Roscommon Restaurants

Roscommon’s rural setting is reflected in its restaurants with many using fresh produce used in traditional recipes. There are of course more modern options also. Popular restaurants in Roscommon include Jackson’s in Roscommon and the White House in Ballinlough.

Shopping in Roscommon

There is plenty of choice when shopping in Roscommon. Whether you are after the personal touch of family run shops, or the modern facilities of the Golden Island Shopping Centre, you will find it in Roscommon.

Roscommon Car Rental

Car rentals in Roscommon facilitate cars on rent for a pre defined period and according to budget. You can pick your rental up at the likes of Roscommon Town Car Hire, Castlerea Car Hire, Ballinlough Car Hire and Carrick-on-Shannon Car Hire.

Roscommon Golf

Roscommon has many golf courses including Roscommon and Strokestown Golf Clubs. Improve your game on the quiet parkland courses of Roscommon.

Attractions Roscommon Ireland

Boyle Abbey - Boyle

An impressive and well preserved Cistercian Monastery which was founded in the 12th century under the patronage of the local ruling family, the MacDermotts. Though mutilated during the 17th and 18th centuries when it was used to accommodate a military garrison, Boyle Abbey nevertheless retains its ability to impress the visitor as one of the most formidable of the early Cistercian foundations in Ireland. A restored gatehouse of 16th/17th century houses an exhibition.

Clonalis House - Castlerea

Clonalis is the ancestral home of the O'Connors, Kings of Connaught and the family from which the last High Kings of Ireland came. The O'Conor inauguration stone, similar to the Stone of Scone which lies in Westminster, belonged to the O'Connor clan for 1,500 years. A fascinating historic archive of over 100,000 documents is maintained at Clonalis, including a copy of the last Brehon Law judgement, handed down about 1580. A harp owned by Turlough O'Connor, the blind Irish bard, is on display in the house.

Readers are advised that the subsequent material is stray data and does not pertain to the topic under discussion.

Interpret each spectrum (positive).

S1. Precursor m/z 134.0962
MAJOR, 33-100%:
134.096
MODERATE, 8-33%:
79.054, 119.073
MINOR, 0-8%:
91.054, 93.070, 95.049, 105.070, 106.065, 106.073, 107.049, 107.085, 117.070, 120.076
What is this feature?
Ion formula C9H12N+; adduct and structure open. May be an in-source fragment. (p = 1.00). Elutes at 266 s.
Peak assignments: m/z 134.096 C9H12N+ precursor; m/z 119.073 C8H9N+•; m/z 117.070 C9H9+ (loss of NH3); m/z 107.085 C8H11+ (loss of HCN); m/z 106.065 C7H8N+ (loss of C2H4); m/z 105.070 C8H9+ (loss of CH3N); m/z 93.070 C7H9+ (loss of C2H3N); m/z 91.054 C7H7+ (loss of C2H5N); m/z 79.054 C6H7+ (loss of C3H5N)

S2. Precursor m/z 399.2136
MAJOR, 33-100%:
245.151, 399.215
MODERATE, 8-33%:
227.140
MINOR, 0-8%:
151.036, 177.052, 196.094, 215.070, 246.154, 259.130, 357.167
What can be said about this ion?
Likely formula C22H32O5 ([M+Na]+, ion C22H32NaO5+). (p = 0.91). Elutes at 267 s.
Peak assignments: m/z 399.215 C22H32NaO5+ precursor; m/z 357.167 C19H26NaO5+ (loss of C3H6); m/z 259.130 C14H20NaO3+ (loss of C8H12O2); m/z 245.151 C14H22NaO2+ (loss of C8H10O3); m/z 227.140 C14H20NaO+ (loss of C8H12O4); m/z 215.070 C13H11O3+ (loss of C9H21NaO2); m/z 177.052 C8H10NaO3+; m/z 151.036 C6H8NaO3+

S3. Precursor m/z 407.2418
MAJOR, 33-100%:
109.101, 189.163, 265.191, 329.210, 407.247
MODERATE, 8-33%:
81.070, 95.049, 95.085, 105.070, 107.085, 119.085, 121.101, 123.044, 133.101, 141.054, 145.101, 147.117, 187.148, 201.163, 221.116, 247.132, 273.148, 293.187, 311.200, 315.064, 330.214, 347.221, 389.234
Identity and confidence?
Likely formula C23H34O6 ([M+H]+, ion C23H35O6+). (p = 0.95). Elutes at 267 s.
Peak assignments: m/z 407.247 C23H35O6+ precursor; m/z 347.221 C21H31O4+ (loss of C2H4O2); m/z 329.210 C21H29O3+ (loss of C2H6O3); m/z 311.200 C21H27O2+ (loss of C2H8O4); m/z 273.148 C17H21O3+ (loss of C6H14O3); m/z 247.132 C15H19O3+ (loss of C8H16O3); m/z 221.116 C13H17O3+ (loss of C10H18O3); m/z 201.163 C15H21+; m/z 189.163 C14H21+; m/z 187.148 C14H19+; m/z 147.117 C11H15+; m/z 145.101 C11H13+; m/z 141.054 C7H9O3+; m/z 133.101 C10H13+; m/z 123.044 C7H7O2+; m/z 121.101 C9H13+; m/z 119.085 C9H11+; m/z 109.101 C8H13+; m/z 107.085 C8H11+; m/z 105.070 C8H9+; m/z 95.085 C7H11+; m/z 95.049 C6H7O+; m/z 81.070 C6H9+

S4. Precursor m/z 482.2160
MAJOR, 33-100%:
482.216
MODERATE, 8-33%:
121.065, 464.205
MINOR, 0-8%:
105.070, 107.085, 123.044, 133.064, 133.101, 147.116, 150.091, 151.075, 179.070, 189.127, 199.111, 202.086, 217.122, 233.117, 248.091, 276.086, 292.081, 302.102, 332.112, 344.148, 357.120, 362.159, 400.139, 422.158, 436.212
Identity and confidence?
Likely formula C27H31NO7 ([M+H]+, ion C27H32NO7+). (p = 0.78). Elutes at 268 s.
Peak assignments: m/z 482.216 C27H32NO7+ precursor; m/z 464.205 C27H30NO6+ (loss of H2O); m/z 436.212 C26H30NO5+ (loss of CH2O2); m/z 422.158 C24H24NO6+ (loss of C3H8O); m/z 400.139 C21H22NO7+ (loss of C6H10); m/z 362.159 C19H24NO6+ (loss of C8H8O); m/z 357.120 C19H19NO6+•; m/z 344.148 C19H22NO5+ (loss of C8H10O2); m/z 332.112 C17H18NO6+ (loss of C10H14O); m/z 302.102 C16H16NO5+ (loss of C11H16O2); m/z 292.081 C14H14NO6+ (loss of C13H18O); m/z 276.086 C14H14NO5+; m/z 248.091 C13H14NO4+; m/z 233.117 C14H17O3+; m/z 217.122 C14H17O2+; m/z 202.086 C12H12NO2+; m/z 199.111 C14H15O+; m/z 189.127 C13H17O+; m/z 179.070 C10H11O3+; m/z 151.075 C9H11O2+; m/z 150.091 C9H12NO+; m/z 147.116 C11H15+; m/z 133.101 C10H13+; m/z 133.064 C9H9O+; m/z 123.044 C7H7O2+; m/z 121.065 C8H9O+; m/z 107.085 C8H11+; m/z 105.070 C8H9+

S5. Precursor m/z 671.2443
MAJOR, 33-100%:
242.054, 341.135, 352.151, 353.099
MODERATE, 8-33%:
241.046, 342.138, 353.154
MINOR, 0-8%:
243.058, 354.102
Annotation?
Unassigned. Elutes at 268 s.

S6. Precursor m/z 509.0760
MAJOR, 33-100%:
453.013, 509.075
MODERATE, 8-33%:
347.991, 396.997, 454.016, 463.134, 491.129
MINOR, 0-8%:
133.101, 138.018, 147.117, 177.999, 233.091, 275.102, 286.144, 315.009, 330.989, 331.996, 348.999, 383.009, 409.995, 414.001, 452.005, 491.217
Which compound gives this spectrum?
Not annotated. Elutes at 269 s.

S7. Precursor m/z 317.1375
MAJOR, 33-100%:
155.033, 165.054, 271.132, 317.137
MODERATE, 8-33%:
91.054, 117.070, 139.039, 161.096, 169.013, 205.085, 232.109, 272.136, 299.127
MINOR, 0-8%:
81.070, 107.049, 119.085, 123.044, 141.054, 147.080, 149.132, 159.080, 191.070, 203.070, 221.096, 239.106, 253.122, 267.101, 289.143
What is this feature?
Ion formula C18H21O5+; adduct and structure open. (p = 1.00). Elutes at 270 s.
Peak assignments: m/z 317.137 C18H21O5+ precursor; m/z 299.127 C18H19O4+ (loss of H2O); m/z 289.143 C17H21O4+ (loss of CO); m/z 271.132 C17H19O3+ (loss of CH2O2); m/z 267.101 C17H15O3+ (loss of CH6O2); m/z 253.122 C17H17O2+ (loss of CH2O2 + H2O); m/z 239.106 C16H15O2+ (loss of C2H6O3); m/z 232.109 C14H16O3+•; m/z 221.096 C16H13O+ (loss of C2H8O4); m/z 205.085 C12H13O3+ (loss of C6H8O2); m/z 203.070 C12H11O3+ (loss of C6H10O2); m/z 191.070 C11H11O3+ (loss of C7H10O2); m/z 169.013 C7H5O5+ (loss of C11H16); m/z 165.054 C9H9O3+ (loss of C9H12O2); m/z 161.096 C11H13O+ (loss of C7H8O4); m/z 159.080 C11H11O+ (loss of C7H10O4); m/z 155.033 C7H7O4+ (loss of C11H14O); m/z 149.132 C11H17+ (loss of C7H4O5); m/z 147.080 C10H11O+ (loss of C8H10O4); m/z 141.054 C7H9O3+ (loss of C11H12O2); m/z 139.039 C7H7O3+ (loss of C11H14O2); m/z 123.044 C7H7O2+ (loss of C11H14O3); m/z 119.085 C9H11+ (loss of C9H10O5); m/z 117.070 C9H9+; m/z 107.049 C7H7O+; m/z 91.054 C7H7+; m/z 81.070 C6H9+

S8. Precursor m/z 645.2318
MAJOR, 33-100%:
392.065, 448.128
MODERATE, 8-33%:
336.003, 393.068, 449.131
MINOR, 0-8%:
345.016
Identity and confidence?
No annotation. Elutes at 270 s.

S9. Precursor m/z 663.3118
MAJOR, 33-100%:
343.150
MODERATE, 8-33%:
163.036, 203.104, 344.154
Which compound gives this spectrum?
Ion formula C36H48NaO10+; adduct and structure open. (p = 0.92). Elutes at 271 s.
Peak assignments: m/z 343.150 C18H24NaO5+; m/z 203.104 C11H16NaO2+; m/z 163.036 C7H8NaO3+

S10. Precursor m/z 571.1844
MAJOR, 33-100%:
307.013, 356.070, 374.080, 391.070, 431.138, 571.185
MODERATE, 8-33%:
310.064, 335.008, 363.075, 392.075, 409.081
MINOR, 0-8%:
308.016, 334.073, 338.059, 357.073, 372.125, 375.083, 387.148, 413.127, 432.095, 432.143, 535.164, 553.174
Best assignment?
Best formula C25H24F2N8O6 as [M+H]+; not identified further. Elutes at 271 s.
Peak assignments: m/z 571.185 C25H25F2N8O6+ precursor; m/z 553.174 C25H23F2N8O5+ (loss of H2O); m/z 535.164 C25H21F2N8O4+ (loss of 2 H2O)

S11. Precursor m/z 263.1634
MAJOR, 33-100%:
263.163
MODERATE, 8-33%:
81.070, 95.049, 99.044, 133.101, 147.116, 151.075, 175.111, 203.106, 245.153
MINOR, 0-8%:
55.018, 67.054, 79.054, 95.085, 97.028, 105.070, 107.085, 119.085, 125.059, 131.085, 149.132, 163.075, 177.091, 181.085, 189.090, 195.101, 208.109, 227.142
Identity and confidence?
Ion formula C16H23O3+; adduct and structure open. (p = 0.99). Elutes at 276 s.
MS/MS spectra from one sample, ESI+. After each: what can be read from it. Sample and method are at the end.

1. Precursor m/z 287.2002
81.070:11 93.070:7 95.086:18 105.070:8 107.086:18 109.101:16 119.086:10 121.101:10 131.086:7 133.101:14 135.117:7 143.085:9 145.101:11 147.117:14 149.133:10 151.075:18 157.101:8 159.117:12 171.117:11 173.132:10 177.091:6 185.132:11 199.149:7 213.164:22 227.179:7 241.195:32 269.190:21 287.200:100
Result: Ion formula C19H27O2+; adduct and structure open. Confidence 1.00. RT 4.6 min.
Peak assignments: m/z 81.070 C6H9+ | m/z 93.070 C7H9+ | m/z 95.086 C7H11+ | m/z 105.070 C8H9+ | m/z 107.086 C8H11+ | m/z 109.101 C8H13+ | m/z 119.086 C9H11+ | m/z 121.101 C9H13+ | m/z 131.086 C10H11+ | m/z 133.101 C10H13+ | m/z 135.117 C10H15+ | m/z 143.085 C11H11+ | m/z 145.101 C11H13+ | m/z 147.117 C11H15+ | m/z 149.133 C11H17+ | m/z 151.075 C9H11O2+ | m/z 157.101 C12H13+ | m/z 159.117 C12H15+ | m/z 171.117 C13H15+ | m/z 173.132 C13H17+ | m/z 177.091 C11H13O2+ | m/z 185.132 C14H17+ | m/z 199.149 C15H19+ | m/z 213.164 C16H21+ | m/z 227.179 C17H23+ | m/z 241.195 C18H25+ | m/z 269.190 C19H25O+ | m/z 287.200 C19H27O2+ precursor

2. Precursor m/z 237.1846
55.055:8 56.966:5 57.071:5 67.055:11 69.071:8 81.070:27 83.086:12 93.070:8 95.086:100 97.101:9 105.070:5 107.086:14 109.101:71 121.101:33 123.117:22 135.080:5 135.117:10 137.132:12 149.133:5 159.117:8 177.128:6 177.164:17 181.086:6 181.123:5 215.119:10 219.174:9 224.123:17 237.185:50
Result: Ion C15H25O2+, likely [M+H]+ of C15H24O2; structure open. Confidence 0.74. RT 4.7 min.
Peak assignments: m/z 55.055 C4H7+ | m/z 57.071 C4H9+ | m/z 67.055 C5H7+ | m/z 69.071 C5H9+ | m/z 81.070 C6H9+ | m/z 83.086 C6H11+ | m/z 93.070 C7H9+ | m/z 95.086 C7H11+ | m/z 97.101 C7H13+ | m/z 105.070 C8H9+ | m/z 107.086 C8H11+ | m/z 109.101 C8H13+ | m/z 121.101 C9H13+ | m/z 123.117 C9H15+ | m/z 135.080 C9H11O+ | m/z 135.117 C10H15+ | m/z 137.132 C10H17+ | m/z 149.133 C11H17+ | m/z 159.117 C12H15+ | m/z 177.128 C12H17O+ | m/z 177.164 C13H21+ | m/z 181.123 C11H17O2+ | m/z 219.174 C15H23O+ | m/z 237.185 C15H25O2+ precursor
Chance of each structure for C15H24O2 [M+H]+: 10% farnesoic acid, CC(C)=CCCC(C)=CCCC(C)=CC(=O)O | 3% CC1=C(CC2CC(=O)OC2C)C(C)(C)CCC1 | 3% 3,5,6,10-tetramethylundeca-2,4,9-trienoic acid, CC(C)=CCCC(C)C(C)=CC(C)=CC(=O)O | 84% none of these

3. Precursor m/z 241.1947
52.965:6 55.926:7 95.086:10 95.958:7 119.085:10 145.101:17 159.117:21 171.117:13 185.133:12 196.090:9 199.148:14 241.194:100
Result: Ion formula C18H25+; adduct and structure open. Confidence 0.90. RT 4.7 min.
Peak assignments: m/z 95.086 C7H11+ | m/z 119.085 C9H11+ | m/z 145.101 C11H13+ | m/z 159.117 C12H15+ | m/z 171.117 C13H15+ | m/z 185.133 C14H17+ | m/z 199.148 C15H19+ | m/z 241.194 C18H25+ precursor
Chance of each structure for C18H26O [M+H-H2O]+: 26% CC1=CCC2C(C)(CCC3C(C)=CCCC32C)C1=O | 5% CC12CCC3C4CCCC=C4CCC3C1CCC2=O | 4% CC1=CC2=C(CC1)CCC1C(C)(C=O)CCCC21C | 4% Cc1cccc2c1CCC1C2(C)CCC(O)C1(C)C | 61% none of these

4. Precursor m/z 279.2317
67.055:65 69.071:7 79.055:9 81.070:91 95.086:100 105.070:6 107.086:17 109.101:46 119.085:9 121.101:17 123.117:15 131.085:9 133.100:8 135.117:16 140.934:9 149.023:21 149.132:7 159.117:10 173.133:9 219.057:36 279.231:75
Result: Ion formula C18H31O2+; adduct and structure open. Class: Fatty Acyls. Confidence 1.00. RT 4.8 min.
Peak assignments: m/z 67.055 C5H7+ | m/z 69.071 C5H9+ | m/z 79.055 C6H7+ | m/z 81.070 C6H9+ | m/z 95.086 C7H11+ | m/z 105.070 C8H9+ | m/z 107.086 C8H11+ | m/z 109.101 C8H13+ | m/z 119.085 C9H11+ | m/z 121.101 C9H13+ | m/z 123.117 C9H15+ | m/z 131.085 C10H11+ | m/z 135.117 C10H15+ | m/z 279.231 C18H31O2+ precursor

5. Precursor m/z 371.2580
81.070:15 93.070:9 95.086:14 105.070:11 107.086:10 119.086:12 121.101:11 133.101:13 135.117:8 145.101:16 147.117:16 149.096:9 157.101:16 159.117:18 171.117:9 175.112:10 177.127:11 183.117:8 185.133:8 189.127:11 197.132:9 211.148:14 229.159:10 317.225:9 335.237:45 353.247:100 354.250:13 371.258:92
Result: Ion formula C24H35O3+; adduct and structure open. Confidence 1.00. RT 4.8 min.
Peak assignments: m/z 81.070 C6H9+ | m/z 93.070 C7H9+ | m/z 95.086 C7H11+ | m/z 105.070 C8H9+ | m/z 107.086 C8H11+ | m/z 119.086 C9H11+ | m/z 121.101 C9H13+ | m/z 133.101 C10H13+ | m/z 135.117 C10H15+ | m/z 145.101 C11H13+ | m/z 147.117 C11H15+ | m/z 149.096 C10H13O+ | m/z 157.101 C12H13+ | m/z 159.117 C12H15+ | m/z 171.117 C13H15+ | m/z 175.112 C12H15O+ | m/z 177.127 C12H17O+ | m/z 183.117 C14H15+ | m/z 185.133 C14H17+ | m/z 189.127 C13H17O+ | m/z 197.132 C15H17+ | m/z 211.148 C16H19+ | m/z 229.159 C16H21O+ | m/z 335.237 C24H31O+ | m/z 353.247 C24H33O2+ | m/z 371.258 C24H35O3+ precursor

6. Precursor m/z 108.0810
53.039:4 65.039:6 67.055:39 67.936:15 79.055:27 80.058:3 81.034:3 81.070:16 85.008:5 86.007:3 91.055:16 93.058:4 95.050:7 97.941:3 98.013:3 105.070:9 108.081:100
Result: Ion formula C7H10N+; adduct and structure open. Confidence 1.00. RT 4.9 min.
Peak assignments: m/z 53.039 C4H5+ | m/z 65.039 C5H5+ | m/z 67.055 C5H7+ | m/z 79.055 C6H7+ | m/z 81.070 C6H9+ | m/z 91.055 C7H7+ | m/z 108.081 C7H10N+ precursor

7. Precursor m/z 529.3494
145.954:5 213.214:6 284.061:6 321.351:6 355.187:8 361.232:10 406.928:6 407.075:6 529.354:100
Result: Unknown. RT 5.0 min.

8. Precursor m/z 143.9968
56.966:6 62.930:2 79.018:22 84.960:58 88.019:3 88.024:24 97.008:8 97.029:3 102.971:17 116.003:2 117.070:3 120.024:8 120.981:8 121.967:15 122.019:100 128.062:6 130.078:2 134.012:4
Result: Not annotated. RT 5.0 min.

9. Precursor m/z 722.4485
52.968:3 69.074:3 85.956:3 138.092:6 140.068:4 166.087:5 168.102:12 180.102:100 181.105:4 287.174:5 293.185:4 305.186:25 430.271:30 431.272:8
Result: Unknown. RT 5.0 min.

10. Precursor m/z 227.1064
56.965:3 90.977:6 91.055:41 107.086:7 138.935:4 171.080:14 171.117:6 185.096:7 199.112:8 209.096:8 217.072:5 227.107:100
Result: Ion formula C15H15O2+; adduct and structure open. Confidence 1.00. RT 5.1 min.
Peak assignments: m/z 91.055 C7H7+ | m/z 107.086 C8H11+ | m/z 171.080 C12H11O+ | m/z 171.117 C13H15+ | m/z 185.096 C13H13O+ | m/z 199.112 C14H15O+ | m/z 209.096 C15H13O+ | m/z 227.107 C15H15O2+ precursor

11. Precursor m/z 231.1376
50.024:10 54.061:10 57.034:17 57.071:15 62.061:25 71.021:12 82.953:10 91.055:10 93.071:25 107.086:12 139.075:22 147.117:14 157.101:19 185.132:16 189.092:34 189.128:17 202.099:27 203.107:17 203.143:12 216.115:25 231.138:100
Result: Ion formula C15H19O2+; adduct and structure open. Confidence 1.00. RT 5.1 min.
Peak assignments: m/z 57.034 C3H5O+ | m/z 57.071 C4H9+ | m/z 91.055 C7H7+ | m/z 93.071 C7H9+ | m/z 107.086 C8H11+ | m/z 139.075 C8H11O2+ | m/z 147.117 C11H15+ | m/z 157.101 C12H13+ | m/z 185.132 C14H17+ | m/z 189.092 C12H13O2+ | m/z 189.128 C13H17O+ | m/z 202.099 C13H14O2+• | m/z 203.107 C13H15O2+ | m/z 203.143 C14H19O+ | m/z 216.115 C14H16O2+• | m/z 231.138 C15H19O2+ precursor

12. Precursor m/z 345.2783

Elphin Windmill - Elphin

A fully restored, working 18th century windmill, the oldest type in the country. It was perfectly located to harness the winds sweeping over the plains of Elphin. It has a thatched revolving roof and four sails that are turned into the wind by using a tail pole attached to a cartwheel on a circular track.

King House - Boyle

The house was built in the 1720s by Sir Henry King, King House is one of the most important provincial townhouses in Ireland and Britain. It was home to the Earls of Kingston until 1788 when it became a military barracks for the Connaught Rangers Regiment of the British Army, and later for the Irish Army. Now beautifully restored, King House has a series of exciting interactive exhibitions focusing on Gaelic Ireland, the King Family and their time as landlords, the construction of the house and its military history.

Roscommon County Museum - Roscommon

The museum has a unique collection of artefacts relating to the history of the county, the town and its people. Formerly a Presbyterian Church, it was built in the 1860s. A collection of horse drawn farm machinery is also displayed in a yard behind the museum.Items on display include a ninth century inscribed slab from St. Comans foundation, Church street Roscommon, a replica of the Cross of Cong with the inscription "made in Roscommon", and a superb example of a "Sheel na Gig" figure from Rahara.